“These rules would apply for example, where, along with the confirmation of the booking of a first travel service such as a flight or a train journey, a consumer received an invitation to book an additional travel service available at the chosen travel destination, for instance hotel accommodation, with a link to the booking site of another service provider or intermediary.

“While those arrangements do not constitute package within the meaning of the Directive as there can be no confusion that a single organiser has assumed the responsibility for the travel service, such assisted arrangements constitute an alternative business model that often competes closely with packages.

“In order to ensure fair competition and to protect consumers, the obligation to provide sufficient evidence of security for the refund of pre-payments and the repatriation of travellers in the event of insolvency should also apply to assisted travel arrangements.

“To increase choice for travellers and to enable them to make informed choices as to the different types of travel arrangements on offer, it is appropriate to require traders to state the nature of the arrangement clearly and inform travellers of their rights.”

The good news for many online players is that the EC has explicitly stated it wants to encourage cross-border trading and emerging online models, but anyone wanting to avoid being a seller of packages might be faced with changing their model.

The question for many retailers will be how do they make their margin when having to be so entirely transparent about the various individual components they are selling.

European Technology and Travel Services Association (Ettsa), which represents the large multi-national OTAs, said in response to the EC proposals: Instead of addressing the real risks that consumers are exposed to – including the financial failure of suppliers, particularly airlines – the Commission creates a completely arbitrary definition of a package.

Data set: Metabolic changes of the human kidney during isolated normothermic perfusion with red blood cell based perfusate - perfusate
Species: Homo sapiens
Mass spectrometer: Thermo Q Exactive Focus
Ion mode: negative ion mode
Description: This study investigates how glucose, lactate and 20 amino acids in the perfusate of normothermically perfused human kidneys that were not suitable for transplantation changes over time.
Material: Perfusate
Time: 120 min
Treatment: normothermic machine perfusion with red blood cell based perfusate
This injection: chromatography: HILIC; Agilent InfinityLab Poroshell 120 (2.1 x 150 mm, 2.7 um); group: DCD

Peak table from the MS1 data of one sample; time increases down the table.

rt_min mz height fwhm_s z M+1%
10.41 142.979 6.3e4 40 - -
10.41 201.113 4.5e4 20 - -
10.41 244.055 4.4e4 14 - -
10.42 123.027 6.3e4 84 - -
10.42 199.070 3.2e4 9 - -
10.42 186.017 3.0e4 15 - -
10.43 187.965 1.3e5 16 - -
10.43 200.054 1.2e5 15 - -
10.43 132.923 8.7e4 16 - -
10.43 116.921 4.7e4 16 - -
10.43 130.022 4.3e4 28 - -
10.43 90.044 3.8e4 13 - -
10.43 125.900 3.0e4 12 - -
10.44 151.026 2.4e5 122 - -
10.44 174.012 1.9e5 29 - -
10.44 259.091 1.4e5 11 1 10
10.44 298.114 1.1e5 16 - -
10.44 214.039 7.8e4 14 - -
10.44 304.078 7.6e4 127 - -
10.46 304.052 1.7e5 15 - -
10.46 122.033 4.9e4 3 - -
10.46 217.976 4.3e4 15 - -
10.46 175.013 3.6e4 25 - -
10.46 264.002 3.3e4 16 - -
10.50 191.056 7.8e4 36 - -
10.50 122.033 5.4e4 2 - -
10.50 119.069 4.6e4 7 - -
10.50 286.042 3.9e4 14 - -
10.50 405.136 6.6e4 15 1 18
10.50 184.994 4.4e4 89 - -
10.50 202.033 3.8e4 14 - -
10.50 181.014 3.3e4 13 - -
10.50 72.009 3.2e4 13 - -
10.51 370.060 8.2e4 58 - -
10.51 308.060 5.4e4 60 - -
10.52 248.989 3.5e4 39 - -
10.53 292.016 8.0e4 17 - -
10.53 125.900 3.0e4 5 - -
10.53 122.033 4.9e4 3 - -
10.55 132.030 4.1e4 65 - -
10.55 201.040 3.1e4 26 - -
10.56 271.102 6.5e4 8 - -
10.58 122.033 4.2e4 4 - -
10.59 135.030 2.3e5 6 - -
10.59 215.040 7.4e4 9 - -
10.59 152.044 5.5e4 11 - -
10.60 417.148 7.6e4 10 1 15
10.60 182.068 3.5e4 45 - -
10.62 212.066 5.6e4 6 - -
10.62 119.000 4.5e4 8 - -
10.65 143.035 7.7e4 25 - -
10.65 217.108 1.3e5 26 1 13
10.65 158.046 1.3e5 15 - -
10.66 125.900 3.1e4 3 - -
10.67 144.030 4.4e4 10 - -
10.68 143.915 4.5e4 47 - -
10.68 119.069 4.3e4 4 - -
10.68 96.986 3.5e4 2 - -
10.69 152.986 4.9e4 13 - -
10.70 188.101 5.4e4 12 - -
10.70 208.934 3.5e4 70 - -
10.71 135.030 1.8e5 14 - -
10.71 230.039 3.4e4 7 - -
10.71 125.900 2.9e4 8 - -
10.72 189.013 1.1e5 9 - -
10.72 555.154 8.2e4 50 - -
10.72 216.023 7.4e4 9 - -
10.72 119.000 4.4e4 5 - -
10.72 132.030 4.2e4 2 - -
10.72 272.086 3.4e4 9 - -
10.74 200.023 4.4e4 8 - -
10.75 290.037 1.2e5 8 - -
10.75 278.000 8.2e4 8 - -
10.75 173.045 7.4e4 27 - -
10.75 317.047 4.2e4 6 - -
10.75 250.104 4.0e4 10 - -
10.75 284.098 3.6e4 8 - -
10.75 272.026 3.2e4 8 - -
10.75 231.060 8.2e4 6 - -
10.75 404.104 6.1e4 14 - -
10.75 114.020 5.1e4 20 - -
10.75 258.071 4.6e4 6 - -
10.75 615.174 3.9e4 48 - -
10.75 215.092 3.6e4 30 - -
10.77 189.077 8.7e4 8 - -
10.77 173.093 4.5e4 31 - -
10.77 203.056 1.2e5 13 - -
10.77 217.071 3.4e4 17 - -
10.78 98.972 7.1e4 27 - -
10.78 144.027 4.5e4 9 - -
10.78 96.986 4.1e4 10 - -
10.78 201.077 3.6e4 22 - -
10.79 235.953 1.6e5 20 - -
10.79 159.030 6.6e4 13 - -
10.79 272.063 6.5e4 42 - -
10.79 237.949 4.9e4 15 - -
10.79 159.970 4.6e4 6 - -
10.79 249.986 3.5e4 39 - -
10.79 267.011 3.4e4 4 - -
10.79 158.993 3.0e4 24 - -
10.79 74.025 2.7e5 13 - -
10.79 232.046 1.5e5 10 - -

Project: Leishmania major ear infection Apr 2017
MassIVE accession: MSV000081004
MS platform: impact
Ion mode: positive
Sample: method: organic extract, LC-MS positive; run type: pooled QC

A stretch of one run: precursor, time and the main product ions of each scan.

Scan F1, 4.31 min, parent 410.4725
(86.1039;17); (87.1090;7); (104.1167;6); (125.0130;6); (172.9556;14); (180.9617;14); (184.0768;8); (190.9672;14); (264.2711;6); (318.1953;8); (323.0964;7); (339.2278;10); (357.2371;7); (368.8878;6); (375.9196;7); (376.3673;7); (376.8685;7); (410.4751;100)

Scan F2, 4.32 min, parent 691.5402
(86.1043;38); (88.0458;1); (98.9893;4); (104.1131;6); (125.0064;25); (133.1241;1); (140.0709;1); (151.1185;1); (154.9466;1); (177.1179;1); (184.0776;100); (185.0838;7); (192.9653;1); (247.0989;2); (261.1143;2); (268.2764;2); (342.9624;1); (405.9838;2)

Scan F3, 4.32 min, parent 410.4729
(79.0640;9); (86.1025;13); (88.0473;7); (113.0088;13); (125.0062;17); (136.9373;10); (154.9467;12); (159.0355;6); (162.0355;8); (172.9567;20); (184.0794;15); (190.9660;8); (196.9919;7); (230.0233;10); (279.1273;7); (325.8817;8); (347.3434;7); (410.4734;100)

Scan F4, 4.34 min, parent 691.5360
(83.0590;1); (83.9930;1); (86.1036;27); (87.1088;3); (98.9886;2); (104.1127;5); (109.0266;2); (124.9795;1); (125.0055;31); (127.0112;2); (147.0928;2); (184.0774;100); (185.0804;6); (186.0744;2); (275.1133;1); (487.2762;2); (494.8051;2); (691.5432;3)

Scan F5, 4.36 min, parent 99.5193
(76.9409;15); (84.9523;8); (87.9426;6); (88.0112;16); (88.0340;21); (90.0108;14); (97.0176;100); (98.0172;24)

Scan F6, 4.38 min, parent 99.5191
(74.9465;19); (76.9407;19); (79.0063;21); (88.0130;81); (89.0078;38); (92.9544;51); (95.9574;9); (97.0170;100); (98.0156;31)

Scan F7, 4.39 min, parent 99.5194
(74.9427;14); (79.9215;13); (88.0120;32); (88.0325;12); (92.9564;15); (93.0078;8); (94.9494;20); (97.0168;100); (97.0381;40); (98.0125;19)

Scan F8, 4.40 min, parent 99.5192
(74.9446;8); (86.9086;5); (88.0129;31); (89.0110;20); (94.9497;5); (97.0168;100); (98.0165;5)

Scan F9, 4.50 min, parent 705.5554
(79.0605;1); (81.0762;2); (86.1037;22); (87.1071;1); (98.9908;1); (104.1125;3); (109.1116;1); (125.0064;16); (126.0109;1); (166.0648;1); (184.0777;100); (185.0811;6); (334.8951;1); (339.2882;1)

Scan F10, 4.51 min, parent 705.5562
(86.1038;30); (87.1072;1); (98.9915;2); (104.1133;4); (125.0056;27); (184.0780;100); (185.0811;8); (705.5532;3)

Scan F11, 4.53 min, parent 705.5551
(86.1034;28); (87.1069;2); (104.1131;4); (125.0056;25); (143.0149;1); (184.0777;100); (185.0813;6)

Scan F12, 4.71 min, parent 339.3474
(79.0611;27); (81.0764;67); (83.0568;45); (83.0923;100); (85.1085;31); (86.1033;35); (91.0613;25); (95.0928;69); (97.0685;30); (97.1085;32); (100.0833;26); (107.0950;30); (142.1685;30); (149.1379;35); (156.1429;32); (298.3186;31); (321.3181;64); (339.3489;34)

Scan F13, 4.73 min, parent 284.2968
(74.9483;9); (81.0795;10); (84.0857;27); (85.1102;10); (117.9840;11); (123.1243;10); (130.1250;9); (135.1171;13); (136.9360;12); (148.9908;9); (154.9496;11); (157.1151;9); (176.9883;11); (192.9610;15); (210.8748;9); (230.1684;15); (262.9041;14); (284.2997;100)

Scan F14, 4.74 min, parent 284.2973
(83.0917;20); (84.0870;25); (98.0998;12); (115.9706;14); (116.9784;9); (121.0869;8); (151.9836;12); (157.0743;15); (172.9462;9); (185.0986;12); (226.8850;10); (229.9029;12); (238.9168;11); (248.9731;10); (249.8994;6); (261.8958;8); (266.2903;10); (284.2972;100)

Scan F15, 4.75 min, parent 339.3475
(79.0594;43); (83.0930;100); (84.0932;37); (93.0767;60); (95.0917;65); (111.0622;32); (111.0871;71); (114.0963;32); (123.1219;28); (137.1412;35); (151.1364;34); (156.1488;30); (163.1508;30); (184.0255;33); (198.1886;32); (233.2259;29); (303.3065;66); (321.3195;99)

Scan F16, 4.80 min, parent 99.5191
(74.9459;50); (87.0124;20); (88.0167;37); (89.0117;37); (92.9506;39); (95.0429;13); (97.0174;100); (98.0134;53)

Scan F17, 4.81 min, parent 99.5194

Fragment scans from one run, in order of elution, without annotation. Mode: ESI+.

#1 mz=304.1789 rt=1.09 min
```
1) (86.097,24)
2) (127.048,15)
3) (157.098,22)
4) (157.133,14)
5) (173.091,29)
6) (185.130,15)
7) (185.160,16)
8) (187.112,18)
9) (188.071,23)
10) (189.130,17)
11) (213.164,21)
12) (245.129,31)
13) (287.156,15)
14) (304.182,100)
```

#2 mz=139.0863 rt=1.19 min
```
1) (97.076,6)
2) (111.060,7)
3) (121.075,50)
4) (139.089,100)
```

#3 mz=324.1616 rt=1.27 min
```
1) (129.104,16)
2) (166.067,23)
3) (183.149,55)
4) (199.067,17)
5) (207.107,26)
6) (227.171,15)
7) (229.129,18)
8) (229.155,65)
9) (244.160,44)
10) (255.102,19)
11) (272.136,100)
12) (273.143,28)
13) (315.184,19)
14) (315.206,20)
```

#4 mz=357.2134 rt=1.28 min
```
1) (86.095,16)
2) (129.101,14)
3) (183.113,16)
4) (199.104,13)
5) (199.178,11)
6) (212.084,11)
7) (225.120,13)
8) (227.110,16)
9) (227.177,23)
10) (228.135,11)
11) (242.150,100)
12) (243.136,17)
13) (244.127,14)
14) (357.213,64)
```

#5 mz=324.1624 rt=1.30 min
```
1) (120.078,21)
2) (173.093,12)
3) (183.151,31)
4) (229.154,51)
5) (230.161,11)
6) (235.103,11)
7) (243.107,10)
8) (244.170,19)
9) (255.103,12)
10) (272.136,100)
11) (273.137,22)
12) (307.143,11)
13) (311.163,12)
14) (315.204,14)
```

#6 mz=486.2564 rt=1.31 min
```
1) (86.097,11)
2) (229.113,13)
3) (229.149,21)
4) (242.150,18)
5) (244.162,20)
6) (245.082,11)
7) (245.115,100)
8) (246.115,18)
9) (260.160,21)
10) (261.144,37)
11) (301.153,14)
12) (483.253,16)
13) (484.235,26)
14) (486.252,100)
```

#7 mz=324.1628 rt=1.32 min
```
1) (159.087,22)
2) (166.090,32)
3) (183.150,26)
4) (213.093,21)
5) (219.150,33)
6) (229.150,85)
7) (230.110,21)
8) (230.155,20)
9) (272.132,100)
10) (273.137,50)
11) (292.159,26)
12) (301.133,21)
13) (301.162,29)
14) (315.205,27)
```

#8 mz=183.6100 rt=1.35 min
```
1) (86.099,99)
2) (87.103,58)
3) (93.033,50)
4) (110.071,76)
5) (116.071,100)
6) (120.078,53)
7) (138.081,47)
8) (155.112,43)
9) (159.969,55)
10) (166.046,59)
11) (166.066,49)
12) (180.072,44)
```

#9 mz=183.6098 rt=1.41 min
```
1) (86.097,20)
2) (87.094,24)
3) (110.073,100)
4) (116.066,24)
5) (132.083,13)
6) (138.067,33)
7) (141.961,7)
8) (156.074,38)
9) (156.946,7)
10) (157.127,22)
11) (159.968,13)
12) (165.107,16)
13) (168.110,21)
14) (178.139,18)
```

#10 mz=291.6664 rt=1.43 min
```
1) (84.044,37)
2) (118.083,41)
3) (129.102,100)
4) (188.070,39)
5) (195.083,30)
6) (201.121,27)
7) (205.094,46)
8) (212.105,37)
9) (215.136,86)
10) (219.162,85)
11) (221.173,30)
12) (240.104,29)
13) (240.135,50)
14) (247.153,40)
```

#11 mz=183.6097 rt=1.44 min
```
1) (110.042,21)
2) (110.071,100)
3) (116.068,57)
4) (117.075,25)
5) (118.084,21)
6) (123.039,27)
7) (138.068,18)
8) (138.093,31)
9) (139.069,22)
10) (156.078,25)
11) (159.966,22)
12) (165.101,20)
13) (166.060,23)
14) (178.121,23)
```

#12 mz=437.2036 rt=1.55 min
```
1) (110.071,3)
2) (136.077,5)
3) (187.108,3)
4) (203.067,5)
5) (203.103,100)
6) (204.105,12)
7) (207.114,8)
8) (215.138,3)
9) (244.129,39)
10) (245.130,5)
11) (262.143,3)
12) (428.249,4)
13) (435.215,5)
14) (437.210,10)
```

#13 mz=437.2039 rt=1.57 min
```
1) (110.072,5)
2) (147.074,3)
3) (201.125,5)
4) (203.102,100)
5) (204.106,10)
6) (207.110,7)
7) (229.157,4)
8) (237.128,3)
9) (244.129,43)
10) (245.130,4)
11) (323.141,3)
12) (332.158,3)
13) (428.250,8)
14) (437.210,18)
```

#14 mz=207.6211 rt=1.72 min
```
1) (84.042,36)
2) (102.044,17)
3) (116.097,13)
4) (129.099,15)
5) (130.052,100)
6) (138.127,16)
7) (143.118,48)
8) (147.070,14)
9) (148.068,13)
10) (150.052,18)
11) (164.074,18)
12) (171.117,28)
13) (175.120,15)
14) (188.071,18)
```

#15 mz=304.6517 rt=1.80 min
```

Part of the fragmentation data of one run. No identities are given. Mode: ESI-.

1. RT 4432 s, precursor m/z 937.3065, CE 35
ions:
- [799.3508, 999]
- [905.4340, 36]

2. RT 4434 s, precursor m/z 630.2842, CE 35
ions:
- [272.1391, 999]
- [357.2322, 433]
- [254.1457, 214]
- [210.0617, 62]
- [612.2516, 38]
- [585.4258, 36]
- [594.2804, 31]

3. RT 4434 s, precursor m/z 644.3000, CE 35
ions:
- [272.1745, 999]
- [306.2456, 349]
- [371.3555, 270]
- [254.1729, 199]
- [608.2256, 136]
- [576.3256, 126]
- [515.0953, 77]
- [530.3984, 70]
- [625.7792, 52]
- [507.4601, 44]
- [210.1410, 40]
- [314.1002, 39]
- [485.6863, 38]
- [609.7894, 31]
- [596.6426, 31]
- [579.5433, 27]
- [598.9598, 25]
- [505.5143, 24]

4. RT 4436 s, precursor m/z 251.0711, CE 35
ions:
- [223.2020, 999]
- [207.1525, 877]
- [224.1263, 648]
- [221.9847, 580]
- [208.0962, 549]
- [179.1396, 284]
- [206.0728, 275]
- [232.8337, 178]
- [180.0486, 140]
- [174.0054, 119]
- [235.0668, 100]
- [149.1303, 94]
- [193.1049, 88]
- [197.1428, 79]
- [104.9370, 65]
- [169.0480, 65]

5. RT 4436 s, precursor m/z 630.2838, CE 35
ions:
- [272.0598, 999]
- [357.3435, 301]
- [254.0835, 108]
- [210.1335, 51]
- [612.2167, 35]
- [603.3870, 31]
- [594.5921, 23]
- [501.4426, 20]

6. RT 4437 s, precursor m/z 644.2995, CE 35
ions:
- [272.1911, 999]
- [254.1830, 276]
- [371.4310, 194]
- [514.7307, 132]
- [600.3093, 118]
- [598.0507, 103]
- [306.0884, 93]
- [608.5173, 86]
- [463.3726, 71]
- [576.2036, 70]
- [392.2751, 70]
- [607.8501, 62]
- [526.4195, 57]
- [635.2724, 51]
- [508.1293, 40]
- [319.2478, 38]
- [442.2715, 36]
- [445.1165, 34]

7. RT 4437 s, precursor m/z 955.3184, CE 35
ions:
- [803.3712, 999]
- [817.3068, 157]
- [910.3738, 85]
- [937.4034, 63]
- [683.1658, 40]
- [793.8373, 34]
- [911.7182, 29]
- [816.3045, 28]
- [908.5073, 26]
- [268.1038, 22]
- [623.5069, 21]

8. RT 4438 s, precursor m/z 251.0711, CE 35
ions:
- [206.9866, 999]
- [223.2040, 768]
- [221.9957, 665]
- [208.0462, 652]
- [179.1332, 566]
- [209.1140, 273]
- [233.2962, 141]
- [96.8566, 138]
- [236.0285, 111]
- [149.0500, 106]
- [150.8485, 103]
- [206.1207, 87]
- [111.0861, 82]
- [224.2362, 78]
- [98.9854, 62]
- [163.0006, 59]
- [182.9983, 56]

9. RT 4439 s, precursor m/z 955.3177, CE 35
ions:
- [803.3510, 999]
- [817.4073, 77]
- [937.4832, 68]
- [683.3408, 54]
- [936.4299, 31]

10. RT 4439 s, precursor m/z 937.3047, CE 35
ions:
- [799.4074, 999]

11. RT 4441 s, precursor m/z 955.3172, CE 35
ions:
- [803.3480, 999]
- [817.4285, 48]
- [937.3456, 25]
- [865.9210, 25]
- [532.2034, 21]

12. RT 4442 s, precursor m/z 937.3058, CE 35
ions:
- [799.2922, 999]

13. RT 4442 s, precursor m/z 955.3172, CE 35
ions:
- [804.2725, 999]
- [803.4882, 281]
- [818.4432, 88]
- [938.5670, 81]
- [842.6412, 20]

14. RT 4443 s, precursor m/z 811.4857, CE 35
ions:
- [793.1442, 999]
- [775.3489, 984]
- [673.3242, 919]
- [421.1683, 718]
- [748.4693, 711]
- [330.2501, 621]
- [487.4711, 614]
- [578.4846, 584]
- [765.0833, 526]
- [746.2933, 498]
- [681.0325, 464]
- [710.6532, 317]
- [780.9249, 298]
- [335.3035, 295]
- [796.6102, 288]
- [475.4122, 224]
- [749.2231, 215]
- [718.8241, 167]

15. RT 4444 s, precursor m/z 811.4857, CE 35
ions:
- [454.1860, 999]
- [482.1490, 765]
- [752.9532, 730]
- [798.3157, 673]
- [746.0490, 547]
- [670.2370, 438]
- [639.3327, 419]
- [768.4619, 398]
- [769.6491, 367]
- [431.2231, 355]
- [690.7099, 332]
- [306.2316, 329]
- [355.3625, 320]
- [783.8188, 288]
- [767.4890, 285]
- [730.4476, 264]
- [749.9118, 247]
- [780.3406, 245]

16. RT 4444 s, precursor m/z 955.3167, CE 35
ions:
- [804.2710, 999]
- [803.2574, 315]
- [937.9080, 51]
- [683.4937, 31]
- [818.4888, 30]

“This will entail considerable opacity as to which products are protected and which aren’t. It will hamper innovation in the travel distribution space, invite industry players to find loopholes, and thus create a questionable standard of protection.“By trying to shoe-horn the 21st century travel market place into a 1980s legislative framework, the Commission ignores today’s well-travelled and technology-savvy European consumer.

In essence European legislators are looking to uphold the original intention of the package law, namely that consumers have direct redress to an entity responsible for the product they have bought in their country of residence.

This has been far from assured in parts of the UK travel industry with many firms in the technology-driven dynamic packaging sector of the view that the end supplier, ie the hotelier or airline, should be held ultimately responsible.

In the UK it remains to be seen how online agencies and middle men in the supply chain will react to the EC proposals but the words of newly elected Abta chairman Noel Josephides, a self-confessed traditionalist when it comes to regulation, are likely to be heeded:

“The way I read [the Directive] is it will be awkward for any site that is dynamically packaging to avoid putting a package together. It allows Flight-Plus, but an awkward Flight-Plus,” he said.